“I’ve been good,’’ Anthony said. “I’ve been away from the fray. You haven’t heard comments from me. I’m growing my hair out right now, spending time with the family. I’m being an AAU dad right now. That’s what matters to me at this point. Nothing else really matters.”
Jackson is no longer around to try to goad him into demanding a trade, but Anthony swatted away an opportunity to gloat. “I thought it was a business decision,” Anthony said of Jackson’s dismissal. Knicks owner James Dolan has “got to run his organization.”
Anthony hasn’t met with Knicks officials but he has spoken with recently hired general manager Scott Perry, a respected executive credited with providing a few months of sane stability in Sacramento who also previously worked in Orlando and Detroit. “I’ve talked to him,’’ Anthony said. “We’ve communicated. I’ve known Scott for maybe 10 years now. I’ve known him for a while back in the Detroit days, the draft, 2003, all that. And things like that. I’m pretty sure I’ll get to [formally meet with] him.”
Anthony is serving as host of The Basketball Tournament this week in Baltimore – the $2 million title game is Thursday on the campus of Coppin State University – and Mayor Catherine Pugh presented him with a medallion for his service and commitment to the community. Speaking to a group of nearly 100 people, including his mother, Mary, Anthony said, “This medal means more than the Olympic medal.” He also described the challenge of growing up in Baltimore as difficult because there was little hope, but he always had a belief that he would eventually make it out and find success. Though his current situation pales in comparison to what he’s already overcome to escape his hardscrabble hometown, Anthony credits his upbringing with giving him the strength to persevere.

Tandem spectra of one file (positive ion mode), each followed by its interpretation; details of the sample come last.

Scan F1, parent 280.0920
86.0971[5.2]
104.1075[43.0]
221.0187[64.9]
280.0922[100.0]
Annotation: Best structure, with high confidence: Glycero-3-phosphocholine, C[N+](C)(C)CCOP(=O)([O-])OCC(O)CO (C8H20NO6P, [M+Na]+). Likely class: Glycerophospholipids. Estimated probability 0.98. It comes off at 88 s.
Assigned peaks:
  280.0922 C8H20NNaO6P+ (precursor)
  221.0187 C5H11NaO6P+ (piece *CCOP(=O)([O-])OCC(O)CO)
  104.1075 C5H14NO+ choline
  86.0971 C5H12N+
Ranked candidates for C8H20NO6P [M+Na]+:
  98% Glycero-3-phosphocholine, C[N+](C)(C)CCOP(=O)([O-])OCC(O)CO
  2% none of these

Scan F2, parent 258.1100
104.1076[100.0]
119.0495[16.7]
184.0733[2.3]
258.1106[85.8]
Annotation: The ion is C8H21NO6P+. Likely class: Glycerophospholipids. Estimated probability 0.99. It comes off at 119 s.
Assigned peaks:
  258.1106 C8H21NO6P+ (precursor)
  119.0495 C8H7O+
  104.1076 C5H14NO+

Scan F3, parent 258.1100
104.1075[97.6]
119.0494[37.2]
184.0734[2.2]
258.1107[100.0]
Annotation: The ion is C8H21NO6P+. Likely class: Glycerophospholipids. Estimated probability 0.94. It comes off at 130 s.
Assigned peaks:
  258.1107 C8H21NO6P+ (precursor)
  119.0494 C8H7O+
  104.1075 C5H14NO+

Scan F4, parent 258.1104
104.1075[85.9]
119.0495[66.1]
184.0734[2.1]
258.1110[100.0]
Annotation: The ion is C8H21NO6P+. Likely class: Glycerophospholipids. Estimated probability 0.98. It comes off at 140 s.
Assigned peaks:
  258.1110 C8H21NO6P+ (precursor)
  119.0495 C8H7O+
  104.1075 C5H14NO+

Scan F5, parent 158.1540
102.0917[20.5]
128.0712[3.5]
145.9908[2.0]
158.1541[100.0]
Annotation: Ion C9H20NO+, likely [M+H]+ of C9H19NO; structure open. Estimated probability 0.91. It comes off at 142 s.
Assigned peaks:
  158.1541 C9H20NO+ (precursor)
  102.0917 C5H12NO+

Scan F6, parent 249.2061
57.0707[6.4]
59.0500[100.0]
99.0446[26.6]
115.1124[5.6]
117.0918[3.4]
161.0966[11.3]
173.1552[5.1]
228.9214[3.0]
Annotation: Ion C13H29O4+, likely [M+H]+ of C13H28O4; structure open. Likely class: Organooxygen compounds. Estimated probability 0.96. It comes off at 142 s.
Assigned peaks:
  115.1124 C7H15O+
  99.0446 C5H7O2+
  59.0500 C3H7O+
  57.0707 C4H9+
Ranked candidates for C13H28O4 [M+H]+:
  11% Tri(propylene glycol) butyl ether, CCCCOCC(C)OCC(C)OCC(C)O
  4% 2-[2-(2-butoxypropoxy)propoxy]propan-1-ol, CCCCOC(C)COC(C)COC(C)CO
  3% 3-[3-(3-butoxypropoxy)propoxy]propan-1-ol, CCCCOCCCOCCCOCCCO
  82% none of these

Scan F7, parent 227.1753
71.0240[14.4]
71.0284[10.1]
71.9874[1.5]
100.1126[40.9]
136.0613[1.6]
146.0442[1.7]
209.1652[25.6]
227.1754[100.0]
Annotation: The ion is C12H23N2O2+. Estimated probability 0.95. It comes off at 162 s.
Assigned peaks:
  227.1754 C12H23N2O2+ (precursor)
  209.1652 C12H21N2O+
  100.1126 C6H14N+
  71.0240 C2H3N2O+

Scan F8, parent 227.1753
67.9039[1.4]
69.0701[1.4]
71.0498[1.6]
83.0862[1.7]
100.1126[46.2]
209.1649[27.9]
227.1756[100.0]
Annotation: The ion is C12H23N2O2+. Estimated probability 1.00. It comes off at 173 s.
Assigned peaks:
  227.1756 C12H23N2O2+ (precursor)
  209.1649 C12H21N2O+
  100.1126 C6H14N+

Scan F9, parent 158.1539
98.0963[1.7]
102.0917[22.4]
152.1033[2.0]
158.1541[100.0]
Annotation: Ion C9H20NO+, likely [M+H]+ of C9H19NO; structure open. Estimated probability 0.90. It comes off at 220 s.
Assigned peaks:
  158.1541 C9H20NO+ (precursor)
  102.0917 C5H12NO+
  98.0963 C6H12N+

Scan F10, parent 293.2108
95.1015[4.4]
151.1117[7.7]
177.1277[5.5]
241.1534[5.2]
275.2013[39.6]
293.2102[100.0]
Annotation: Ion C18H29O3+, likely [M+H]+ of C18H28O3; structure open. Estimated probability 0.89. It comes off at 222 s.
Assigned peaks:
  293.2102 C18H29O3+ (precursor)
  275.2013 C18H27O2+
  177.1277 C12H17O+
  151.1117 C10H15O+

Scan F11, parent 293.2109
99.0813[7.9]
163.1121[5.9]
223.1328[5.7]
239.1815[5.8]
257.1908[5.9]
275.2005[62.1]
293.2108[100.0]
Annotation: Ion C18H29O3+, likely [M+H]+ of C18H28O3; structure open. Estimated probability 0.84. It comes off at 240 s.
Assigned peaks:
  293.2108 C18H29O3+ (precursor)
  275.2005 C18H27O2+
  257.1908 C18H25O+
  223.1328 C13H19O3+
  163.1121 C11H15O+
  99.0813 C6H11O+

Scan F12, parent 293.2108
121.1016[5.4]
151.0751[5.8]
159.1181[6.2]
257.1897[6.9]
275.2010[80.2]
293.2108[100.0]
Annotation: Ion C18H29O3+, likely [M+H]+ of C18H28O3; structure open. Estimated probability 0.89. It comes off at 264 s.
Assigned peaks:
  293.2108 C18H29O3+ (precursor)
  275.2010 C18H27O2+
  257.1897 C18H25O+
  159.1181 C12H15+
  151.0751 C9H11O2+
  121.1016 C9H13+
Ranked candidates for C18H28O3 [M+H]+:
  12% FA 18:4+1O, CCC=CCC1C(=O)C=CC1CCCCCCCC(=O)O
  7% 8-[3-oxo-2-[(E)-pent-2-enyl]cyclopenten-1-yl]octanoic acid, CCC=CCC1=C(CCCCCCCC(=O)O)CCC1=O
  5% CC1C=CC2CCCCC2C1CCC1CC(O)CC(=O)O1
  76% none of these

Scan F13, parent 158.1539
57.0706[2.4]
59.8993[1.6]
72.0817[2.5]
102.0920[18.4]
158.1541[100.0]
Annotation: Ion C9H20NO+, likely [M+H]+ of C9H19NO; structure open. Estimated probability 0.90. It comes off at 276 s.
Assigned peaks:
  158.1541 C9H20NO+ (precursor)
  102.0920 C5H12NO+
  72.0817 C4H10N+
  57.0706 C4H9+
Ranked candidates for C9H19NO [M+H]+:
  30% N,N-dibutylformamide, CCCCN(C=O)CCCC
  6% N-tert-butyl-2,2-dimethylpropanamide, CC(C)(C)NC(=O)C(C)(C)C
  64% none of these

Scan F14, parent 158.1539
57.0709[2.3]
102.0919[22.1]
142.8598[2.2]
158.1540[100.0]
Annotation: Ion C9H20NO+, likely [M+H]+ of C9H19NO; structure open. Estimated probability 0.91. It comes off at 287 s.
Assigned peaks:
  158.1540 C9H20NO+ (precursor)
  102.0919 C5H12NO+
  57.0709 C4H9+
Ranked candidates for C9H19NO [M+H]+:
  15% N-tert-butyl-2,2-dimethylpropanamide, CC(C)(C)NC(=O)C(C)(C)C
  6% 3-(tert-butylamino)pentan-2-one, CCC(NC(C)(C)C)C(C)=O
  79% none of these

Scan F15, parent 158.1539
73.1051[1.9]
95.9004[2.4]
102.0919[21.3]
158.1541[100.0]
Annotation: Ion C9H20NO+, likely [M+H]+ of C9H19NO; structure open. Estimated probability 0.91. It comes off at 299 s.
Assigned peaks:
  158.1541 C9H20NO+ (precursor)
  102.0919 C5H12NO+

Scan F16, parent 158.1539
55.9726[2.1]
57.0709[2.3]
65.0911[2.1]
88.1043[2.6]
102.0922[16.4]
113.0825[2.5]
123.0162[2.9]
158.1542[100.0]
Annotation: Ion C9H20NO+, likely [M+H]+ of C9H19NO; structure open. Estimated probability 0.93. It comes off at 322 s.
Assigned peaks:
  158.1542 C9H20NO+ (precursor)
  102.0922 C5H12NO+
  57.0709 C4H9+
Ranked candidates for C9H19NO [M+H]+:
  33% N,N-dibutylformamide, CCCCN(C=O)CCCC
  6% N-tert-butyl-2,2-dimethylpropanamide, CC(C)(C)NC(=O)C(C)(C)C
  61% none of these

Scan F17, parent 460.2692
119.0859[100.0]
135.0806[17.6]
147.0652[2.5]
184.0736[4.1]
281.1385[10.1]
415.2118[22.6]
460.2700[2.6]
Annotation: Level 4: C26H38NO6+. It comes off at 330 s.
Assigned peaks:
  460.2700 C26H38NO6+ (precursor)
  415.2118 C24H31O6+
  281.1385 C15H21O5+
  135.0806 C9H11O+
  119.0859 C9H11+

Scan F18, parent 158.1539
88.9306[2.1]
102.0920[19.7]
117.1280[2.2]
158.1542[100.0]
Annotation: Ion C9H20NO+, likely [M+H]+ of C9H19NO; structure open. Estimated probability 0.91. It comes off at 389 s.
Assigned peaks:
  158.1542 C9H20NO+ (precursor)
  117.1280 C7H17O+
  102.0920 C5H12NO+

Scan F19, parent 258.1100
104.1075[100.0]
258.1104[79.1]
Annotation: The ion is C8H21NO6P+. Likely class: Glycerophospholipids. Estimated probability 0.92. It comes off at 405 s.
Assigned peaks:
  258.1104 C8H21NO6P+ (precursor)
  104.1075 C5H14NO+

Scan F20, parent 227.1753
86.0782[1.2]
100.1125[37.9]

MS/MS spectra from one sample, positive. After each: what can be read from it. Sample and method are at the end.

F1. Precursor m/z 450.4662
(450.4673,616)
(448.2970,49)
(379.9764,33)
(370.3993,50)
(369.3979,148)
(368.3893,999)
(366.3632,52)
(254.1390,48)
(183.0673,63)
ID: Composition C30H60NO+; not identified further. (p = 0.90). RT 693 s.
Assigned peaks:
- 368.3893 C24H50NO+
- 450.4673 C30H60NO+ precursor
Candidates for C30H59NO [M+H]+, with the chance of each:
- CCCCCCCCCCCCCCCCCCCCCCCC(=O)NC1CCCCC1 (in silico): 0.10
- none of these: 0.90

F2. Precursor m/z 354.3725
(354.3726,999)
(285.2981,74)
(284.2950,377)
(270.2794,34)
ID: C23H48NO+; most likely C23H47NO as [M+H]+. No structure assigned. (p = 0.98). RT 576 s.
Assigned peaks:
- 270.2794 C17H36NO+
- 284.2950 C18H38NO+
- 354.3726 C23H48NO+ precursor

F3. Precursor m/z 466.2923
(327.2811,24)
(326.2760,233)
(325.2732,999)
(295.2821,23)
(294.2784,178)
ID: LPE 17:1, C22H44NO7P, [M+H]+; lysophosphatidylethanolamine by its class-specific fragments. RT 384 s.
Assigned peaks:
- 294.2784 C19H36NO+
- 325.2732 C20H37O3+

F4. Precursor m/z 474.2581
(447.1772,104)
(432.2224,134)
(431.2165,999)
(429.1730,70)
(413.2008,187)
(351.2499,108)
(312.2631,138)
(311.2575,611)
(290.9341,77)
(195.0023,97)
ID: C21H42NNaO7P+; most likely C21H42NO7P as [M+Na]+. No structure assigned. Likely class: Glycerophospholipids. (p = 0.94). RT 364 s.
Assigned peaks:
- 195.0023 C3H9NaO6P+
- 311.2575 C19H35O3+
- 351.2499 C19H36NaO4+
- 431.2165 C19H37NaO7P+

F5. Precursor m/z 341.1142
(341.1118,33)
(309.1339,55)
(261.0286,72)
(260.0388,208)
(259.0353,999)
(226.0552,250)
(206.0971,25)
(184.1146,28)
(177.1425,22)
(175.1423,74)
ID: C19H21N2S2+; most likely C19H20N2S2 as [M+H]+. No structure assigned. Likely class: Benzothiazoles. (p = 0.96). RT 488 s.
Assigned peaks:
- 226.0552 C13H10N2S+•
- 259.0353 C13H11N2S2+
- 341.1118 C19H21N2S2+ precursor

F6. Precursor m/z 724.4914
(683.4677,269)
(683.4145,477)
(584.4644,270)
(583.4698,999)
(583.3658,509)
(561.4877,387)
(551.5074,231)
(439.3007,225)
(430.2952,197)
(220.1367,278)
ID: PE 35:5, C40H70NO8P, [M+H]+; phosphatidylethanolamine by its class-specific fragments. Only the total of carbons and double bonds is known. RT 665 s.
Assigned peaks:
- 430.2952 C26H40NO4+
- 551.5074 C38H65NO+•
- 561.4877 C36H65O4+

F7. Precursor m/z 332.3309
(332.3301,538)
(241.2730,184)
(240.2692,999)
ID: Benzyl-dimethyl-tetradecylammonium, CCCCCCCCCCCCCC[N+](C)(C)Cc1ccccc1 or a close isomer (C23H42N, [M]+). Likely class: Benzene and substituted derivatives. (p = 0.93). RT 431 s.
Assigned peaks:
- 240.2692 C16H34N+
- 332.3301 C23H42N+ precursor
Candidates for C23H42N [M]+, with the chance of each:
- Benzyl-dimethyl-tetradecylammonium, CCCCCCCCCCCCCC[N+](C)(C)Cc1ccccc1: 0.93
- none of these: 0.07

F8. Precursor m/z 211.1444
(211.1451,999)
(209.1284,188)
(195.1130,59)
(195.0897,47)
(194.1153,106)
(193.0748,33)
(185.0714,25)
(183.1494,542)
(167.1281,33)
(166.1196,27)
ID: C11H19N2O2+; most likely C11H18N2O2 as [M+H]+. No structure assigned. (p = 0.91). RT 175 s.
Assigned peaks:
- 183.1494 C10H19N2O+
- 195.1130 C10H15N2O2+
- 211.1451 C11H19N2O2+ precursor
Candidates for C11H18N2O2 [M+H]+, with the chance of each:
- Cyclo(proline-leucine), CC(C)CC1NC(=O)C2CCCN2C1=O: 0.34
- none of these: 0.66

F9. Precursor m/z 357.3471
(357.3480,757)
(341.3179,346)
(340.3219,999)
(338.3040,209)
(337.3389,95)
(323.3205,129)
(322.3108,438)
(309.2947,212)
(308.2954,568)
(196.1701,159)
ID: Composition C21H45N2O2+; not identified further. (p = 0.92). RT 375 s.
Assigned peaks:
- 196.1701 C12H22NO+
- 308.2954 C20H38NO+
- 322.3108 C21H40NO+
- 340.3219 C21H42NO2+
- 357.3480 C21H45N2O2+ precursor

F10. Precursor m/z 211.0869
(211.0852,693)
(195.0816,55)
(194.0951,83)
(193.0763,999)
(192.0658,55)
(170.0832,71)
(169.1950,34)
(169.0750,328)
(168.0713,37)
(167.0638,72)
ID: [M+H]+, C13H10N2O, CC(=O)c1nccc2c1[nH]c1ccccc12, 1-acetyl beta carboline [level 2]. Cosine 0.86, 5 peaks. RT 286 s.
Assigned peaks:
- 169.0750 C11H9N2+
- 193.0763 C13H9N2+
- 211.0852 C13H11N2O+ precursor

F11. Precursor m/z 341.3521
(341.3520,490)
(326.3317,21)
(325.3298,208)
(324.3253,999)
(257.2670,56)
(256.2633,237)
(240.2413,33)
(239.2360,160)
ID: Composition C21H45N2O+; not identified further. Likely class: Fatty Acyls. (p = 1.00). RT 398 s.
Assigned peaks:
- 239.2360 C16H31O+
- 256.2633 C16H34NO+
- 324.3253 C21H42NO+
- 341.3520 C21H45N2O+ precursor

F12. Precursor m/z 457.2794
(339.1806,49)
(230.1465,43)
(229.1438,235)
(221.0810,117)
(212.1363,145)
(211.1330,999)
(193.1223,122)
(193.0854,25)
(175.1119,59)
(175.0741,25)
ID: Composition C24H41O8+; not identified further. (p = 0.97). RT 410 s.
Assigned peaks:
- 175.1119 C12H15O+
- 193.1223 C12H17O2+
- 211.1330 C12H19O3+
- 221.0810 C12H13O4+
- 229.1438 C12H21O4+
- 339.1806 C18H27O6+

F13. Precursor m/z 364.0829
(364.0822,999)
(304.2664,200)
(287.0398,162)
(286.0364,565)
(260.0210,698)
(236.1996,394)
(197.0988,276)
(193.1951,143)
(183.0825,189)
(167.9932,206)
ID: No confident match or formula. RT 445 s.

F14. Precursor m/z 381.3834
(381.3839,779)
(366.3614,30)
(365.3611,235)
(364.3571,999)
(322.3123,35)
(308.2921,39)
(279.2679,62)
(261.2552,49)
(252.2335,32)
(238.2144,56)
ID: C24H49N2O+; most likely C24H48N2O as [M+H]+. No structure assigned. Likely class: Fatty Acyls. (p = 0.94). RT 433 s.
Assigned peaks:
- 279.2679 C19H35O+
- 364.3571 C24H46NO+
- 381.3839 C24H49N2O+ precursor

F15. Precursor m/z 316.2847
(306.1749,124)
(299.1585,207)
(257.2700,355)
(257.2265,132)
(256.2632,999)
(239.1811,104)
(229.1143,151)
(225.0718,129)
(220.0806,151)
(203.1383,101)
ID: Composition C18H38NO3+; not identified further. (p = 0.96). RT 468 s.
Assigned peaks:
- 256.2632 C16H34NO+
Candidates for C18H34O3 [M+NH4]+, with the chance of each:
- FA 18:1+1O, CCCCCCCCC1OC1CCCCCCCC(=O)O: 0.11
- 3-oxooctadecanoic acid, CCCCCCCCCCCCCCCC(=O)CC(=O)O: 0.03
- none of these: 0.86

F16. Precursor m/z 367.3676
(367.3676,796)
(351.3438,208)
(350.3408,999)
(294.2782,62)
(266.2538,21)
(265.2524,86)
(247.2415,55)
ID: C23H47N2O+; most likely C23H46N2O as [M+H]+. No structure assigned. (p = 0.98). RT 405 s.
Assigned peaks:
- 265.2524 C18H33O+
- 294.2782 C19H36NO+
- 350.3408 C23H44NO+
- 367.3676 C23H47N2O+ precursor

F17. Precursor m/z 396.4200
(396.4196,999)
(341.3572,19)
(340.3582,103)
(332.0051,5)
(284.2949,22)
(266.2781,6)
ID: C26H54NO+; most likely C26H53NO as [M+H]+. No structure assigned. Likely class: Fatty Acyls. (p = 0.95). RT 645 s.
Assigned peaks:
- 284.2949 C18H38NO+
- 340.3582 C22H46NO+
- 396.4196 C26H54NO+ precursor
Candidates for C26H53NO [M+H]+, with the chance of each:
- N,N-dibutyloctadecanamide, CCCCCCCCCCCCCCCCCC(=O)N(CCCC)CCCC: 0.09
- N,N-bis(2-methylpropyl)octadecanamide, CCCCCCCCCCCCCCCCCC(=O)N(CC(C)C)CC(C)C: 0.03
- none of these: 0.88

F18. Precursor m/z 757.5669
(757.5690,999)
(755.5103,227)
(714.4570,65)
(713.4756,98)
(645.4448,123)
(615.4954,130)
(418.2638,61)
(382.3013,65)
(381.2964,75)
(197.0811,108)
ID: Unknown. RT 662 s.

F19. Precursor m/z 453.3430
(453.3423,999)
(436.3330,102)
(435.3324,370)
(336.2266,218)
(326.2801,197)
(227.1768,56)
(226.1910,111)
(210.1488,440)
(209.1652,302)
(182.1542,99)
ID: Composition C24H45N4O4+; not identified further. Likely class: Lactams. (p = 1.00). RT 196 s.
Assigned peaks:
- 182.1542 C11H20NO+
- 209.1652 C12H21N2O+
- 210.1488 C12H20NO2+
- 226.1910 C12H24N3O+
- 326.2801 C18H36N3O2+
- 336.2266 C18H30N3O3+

“I wouldn’t be able to be a fighter if I wasn’t able to survive what I had to go through,” Anthony said.
Anthony wanted to play for the Knicks, embraced the pressure, endured the barbs and exploited the benefits of celebrity in New York. But after more than six years of banging his headband-adorned head against the hardwood expecting a different result, all he has to show for it is a squandered prime. Anthony is 33 and will be starting his 15th NBA season. His résumé includes one conference finals appearance and just three playoff series wins.
He’s not quite ready to be a backup or role player, but he also shouldn’t be asked to carry a team every night anymore. He always expected a super team to come to him, which is why he passed on Chicago and Houston in 2014 to re-up with a franchise that has yet to find a cure for its dysfunction. Looking back on that decision with regret would be a waste. All that he can do is make the best of what remains. Joining a super team now wouldn’t serve as surrender, only an acceptance of what’s needed to win in the modern era.
“I’m at peace,” Anthony said. “I’ve been at peace a long time ago. Now I’m just trying to enjoy my days at this point.”